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The Justice-Centered Computer Science Initiative
for K-12 Education

We envision a computer science education ecosystem where all students experience inclusive and equitable learning environments that enable the interrogation of the creation of technology, the examination of ethical concerns, risks, and harms, and the building of knowledge to harness the power of computing for justice.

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Core Pillars

This collaborative initiative will seek to advance Justice-Centered CS education through the following:

  • Policy
  • Research & Data
  • Content & Teaching Standards
  • Curriculum
  • Pedagogy
  • Teacher Training
  • Funding
  • Coalition-Building

Collaborators

Our Goal

Justice-centered, equitable K-12 computer science education addresses structural educational inequality, critically interrogates the computing ecosystem, and develops with intentionality the resources, programs, and policies to achieve full access and meaningful outcomes for students of all identities and abilities, with an explicit focus on students underrepresented in computing as well as those that sit at the identity intersections of race, ethnicity, gender, disability, and socioeconomic status.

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Responsible AI and Tech Justice: A Guide for K-12 Education

A guide crafted for K12 educators supporting critical interrogation of the ethics and implications of artificial intelligence and technology on individuals, their communities, and the world.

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“We need people designing technologies for society to have training and an education on the histories of marginalized people, at a minimum, and we need them working alongside people with rigorous training and preparation from the social sciences and humanities.”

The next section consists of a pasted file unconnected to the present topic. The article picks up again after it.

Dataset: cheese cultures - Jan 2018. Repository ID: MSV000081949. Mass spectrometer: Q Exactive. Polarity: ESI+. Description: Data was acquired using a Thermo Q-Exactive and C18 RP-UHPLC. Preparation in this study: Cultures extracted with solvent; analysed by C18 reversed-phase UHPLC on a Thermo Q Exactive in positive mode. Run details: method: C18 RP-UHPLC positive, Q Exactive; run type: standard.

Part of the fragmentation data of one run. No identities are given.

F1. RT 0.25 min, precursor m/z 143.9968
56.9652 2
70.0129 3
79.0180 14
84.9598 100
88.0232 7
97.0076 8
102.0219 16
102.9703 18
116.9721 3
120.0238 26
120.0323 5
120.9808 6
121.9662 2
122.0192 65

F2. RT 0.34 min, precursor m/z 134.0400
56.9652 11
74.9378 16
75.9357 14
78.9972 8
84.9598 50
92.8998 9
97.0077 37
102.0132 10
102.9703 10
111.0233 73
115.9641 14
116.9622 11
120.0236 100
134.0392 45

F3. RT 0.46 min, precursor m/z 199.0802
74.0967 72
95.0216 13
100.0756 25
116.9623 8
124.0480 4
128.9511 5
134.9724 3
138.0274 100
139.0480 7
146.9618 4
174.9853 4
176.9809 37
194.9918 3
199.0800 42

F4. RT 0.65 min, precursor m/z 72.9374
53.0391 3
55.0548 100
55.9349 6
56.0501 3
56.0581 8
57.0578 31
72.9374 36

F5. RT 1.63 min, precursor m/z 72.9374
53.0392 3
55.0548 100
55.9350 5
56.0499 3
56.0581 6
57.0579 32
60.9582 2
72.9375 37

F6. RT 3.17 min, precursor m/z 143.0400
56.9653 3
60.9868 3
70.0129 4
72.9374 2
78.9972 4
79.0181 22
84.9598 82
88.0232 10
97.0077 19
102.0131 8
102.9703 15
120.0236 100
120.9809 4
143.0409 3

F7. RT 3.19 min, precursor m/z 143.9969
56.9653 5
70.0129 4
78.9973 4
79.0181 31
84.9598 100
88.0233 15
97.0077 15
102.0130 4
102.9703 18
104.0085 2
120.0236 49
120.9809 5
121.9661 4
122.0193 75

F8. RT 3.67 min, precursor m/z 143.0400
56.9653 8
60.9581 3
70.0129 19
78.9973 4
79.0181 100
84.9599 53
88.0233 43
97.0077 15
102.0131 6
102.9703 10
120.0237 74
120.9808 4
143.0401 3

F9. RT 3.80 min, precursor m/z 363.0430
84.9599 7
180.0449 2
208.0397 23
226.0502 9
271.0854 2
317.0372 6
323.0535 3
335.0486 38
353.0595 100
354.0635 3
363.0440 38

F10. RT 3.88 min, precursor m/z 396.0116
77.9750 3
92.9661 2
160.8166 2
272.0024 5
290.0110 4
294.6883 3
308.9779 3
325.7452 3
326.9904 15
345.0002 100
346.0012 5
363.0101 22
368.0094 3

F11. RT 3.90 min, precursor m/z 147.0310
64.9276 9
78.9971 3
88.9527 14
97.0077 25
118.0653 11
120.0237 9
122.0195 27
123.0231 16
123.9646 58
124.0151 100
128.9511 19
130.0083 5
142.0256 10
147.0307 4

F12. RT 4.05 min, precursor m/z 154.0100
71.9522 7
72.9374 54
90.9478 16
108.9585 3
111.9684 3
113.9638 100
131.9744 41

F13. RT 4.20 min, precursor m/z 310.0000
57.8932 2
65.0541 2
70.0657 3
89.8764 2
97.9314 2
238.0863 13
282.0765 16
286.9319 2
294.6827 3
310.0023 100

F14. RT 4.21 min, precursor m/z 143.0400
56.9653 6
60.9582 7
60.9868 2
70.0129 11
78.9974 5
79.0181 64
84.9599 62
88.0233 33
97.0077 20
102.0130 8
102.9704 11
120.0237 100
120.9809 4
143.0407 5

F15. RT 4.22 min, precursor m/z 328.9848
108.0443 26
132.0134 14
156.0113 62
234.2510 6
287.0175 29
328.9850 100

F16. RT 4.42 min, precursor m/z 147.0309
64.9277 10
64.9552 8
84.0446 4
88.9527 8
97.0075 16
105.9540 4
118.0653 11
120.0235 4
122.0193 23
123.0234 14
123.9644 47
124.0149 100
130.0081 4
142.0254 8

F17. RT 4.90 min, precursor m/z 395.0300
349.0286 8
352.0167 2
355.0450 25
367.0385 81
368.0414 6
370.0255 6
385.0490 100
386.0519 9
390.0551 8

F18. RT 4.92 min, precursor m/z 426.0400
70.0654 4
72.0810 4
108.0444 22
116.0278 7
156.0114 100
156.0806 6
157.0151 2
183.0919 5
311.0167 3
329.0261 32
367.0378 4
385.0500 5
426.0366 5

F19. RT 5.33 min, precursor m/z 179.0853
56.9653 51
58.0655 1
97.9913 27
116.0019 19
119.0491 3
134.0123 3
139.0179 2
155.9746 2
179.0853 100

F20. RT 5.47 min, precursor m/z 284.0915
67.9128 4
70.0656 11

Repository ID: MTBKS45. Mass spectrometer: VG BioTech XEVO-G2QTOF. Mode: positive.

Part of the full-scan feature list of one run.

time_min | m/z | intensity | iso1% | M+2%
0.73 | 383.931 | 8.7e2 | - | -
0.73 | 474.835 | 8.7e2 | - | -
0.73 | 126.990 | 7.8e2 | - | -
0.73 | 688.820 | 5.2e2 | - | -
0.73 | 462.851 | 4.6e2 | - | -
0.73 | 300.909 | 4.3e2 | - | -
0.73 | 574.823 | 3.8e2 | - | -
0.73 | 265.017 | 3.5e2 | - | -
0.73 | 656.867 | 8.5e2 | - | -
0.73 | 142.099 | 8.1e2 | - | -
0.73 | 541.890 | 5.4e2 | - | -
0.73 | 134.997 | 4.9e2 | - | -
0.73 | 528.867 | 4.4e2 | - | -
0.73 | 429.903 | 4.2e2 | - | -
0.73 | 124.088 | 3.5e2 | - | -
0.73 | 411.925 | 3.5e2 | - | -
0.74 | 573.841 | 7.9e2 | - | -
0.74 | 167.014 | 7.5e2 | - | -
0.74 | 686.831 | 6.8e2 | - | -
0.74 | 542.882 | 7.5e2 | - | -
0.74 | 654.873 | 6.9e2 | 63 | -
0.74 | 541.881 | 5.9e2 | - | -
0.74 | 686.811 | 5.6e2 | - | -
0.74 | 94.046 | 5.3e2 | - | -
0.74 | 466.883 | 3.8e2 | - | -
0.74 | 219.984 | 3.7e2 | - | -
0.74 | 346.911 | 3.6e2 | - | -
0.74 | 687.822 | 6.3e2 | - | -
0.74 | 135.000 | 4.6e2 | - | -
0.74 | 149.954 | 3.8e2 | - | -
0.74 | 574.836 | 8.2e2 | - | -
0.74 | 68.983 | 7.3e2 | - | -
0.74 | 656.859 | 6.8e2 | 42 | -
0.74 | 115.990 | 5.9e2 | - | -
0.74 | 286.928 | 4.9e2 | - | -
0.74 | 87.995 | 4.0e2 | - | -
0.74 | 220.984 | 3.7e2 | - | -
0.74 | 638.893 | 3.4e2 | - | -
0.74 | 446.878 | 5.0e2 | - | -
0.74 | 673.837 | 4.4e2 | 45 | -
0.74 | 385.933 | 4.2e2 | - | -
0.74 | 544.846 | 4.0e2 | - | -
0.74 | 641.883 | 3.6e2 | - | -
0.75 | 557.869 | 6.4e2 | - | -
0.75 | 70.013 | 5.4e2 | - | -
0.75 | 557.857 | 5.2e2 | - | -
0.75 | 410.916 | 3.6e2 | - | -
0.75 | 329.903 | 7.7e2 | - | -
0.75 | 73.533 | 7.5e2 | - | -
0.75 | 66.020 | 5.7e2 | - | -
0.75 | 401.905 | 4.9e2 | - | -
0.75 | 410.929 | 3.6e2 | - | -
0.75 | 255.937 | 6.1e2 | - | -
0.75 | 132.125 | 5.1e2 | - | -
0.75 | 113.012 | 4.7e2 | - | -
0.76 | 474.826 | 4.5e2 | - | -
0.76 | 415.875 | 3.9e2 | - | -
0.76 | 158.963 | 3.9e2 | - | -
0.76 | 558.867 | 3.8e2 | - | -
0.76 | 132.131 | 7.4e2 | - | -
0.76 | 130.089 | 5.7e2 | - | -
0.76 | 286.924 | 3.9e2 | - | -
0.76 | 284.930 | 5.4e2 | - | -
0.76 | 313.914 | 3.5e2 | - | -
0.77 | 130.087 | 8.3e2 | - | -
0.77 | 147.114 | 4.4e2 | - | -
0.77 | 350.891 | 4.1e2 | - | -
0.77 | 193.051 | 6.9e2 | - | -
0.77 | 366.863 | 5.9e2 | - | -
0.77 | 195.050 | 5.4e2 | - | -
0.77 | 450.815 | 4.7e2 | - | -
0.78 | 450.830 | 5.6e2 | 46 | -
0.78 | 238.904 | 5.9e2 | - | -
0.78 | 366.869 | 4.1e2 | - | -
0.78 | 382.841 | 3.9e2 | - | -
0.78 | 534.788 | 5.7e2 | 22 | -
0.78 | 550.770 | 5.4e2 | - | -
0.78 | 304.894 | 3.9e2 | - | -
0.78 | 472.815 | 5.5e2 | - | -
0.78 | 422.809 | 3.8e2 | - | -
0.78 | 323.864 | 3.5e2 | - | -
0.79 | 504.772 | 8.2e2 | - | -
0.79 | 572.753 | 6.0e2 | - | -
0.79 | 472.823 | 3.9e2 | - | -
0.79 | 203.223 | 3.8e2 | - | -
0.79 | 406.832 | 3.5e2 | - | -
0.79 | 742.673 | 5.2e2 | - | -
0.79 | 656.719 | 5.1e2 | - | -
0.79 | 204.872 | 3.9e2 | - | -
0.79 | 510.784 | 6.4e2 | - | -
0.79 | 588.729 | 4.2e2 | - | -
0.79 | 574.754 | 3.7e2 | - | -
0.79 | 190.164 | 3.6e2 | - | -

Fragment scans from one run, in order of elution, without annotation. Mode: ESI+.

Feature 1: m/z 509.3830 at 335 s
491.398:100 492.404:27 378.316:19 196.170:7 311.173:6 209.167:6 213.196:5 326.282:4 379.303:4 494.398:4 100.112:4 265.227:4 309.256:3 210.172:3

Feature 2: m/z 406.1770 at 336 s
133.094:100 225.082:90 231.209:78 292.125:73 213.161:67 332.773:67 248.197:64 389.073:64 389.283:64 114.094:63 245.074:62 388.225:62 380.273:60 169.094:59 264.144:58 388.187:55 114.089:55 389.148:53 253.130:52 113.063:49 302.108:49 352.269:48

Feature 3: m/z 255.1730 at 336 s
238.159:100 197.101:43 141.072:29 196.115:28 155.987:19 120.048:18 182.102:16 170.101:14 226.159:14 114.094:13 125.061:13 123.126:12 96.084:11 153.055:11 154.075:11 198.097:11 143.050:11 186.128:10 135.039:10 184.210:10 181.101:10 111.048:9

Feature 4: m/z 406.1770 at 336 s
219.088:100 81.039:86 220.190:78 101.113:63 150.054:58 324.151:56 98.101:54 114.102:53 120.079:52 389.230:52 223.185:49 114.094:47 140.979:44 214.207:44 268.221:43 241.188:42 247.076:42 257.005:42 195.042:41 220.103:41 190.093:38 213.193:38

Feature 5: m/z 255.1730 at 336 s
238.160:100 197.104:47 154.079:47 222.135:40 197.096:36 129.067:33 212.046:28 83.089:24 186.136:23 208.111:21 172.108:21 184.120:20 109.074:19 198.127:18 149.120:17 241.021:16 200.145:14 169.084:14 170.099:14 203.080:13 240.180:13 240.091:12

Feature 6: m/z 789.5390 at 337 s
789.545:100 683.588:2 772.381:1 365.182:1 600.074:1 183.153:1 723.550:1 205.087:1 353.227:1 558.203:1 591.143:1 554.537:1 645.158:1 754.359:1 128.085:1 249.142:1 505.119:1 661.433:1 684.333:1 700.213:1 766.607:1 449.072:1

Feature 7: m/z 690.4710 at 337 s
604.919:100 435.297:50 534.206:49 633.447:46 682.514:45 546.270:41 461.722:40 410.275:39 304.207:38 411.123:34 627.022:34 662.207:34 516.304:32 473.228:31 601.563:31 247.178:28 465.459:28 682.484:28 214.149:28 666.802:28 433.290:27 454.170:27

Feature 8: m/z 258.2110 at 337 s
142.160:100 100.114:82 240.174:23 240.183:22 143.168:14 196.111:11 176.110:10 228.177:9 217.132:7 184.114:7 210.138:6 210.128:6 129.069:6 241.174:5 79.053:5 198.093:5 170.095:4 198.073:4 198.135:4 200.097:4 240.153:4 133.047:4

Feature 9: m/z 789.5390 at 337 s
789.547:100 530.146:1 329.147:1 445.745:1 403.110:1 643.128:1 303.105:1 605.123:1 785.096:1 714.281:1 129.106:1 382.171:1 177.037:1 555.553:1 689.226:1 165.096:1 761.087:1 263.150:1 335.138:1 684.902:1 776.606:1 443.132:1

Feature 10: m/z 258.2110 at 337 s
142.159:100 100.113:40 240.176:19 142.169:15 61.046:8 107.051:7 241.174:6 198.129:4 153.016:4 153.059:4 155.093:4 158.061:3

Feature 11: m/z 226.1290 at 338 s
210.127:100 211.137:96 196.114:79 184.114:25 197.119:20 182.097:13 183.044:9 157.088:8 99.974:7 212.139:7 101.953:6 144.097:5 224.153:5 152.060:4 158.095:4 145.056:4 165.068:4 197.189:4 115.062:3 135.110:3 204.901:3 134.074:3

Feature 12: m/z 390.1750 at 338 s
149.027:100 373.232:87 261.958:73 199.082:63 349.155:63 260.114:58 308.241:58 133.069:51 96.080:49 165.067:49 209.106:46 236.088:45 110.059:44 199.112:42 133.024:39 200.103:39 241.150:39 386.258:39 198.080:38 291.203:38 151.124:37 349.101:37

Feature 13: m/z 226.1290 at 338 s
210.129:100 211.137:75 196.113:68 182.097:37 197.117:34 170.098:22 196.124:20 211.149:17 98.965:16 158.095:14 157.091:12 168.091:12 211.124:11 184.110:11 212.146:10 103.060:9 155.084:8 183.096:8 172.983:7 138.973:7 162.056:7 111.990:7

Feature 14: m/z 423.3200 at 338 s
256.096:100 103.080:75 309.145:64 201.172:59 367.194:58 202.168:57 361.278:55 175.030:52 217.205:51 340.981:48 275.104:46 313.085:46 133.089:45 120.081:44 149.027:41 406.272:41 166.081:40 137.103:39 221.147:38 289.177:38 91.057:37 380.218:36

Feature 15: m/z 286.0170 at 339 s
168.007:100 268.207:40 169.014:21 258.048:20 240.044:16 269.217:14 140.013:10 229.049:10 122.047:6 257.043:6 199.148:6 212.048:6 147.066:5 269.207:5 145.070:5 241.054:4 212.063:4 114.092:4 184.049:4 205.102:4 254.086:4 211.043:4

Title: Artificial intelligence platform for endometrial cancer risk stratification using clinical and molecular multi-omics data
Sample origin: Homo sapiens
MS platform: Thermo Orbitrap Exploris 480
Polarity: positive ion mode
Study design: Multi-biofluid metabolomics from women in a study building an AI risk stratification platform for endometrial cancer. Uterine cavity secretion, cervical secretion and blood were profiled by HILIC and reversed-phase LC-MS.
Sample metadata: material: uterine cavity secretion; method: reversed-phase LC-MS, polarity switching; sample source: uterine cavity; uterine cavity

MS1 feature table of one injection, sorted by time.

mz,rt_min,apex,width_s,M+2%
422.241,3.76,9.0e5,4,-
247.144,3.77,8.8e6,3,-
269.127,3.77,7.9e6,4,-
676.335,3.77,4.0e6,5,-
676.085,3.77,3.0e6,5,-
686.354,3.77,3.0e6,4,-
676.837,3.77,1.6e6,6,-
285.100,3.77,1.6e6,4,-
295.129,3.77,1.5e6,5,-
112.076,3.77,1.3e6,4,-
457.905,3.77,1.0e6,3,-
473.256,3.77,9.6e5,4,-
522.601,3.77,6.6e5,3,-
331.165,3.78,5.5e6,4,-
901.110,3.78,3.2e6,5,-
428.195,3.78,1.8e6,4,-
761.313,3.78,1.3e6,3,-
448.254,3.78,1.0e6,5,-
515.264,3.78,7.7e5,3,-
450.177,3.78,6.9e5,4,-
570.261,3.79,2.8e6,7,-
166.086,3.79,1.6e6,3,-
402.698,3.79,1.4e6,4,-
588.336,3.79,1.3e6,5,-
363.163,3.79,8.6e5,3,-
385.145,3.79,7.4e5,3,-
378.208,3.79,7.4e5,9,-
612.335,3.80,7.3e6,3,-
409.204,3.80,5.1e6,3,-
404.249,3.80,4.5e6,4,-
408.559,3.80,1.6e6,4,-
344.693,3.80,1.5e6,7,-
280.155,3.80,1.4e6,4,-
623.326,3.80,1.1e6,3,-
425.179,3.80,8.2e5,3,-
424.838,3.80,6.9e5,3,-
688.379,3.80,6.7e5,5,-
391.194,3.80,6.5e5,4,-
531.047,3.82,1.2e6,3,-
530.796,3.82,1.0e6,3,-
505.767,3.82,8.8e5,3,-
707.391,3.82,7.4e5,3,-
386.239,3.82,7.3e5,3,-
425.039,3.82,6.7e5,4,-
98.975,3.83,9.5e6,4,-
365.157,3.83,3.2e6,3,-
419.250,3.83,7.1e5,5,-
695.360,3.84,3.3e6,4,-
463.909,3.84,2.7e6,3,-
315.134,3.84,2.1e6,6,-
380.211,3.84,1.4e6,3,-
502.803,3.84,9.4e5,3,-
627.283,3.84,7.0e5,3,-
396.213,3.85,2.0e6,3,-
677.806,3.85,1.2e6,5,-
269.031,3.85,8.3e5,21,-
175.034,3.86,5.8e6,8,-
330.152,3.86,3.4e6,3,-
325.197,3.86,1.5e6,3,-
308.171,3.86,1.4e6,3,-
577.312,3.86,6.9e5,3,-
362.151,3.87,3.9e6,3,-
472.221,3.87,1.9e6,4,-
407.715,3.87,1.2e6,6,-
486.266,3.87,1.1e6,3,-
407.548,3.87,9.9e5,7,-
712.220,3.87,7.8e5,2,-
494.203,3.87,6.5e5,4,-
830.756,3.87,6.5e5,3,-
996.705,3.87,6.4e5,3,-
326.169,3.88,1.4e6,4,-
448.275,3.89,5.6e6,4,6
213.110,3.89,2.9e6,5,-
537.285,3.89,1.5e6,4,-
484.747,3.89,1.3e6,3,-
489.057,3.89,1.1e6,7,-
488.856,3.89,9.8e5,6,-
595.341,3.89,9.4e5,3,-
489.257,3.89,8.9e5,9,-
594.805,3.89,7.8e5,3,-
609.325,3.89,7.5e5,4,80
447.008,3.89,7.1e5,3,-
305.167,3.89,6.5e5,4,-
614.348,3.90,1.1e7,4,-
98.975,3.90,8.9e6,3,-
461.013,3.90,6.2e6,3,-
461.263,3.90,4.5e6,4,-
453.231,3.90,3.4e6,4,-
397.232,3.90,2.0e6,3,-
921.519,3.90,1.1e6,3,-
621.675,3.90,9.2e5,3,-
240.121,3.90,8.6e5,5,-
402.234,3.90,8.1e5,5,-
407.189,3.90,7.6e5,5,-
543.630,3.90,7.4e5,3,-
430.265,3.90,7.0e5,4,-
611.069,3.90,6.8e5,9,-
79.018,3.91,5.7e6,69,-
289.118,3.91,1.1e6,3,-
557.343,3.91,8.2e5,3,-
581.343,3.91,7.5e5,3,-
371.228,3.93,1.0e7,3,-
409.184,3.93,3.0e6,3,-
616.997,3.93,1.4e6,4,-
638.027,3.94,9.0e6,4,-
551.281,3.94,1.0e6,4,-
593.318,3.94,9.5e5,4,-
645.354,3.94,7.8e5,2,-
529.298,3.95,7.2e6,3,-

– Dr. Safiya Umoja Noble, Algorithms of Oppression: How Search Engines Reinforce Racism

Definition:

Responsible AI and Tech Justice is a robust and comprehensive course of study that utilizes an explicit racial and social justice lens to equip all students with the knowledge and resources to critically interrogate the ethical and equitable development, deployment, and impacts of AI, while simultaneously challenging, disrupting, and remedying the harms that these various technologies can cause within individual’s lives, communities, and society at large.

Core Components

The Six Core Components serve as a guide for educators, parents, policymakers, and advocates seeking to design learning experiences for students and teachers aligned to the vision of justice-centered computing education, where both the critical interrogation of technologies and the disruption and creation of more ethical and equitable solutions is prioritized.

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1. Examine the AI technology creation ecosystem from who designs and develops products and how they are developed, to who invests in their creation and benefits from their adoption.
2. Interrogate the complex relationship between technology and human beings, including human-computer interaction and topics of values, ethics, privacy, and safety.
3. Explore the impacts and implications of AI technologies on society, including positive benefits, negative consequences, and the perpetuation of exclusion, marginalization, and inequality.
4. Interrogate personal usage of AI technologies to become critical consumers of products and address misuse, exploitation, and safety concerns.
5. Build a critical lens in the collection, usage, analysis, interpretation, and reporting of data.
6. Minimize, mitigate, and eliminate harm and injustice caused by AI technologies through both the responsible and ethical creation process and individual and collective right to refusal.

AI, Racial Justice and Our Future

Leading AI researchers and experts Alex Hanna and Timnit Gebru from DAIR Institute engage with Mitch Kapor, Co-Chair of Kapor Center to discuss the ethical harms that exist within AI, emerging technologies, and the future direction of AI and AI research.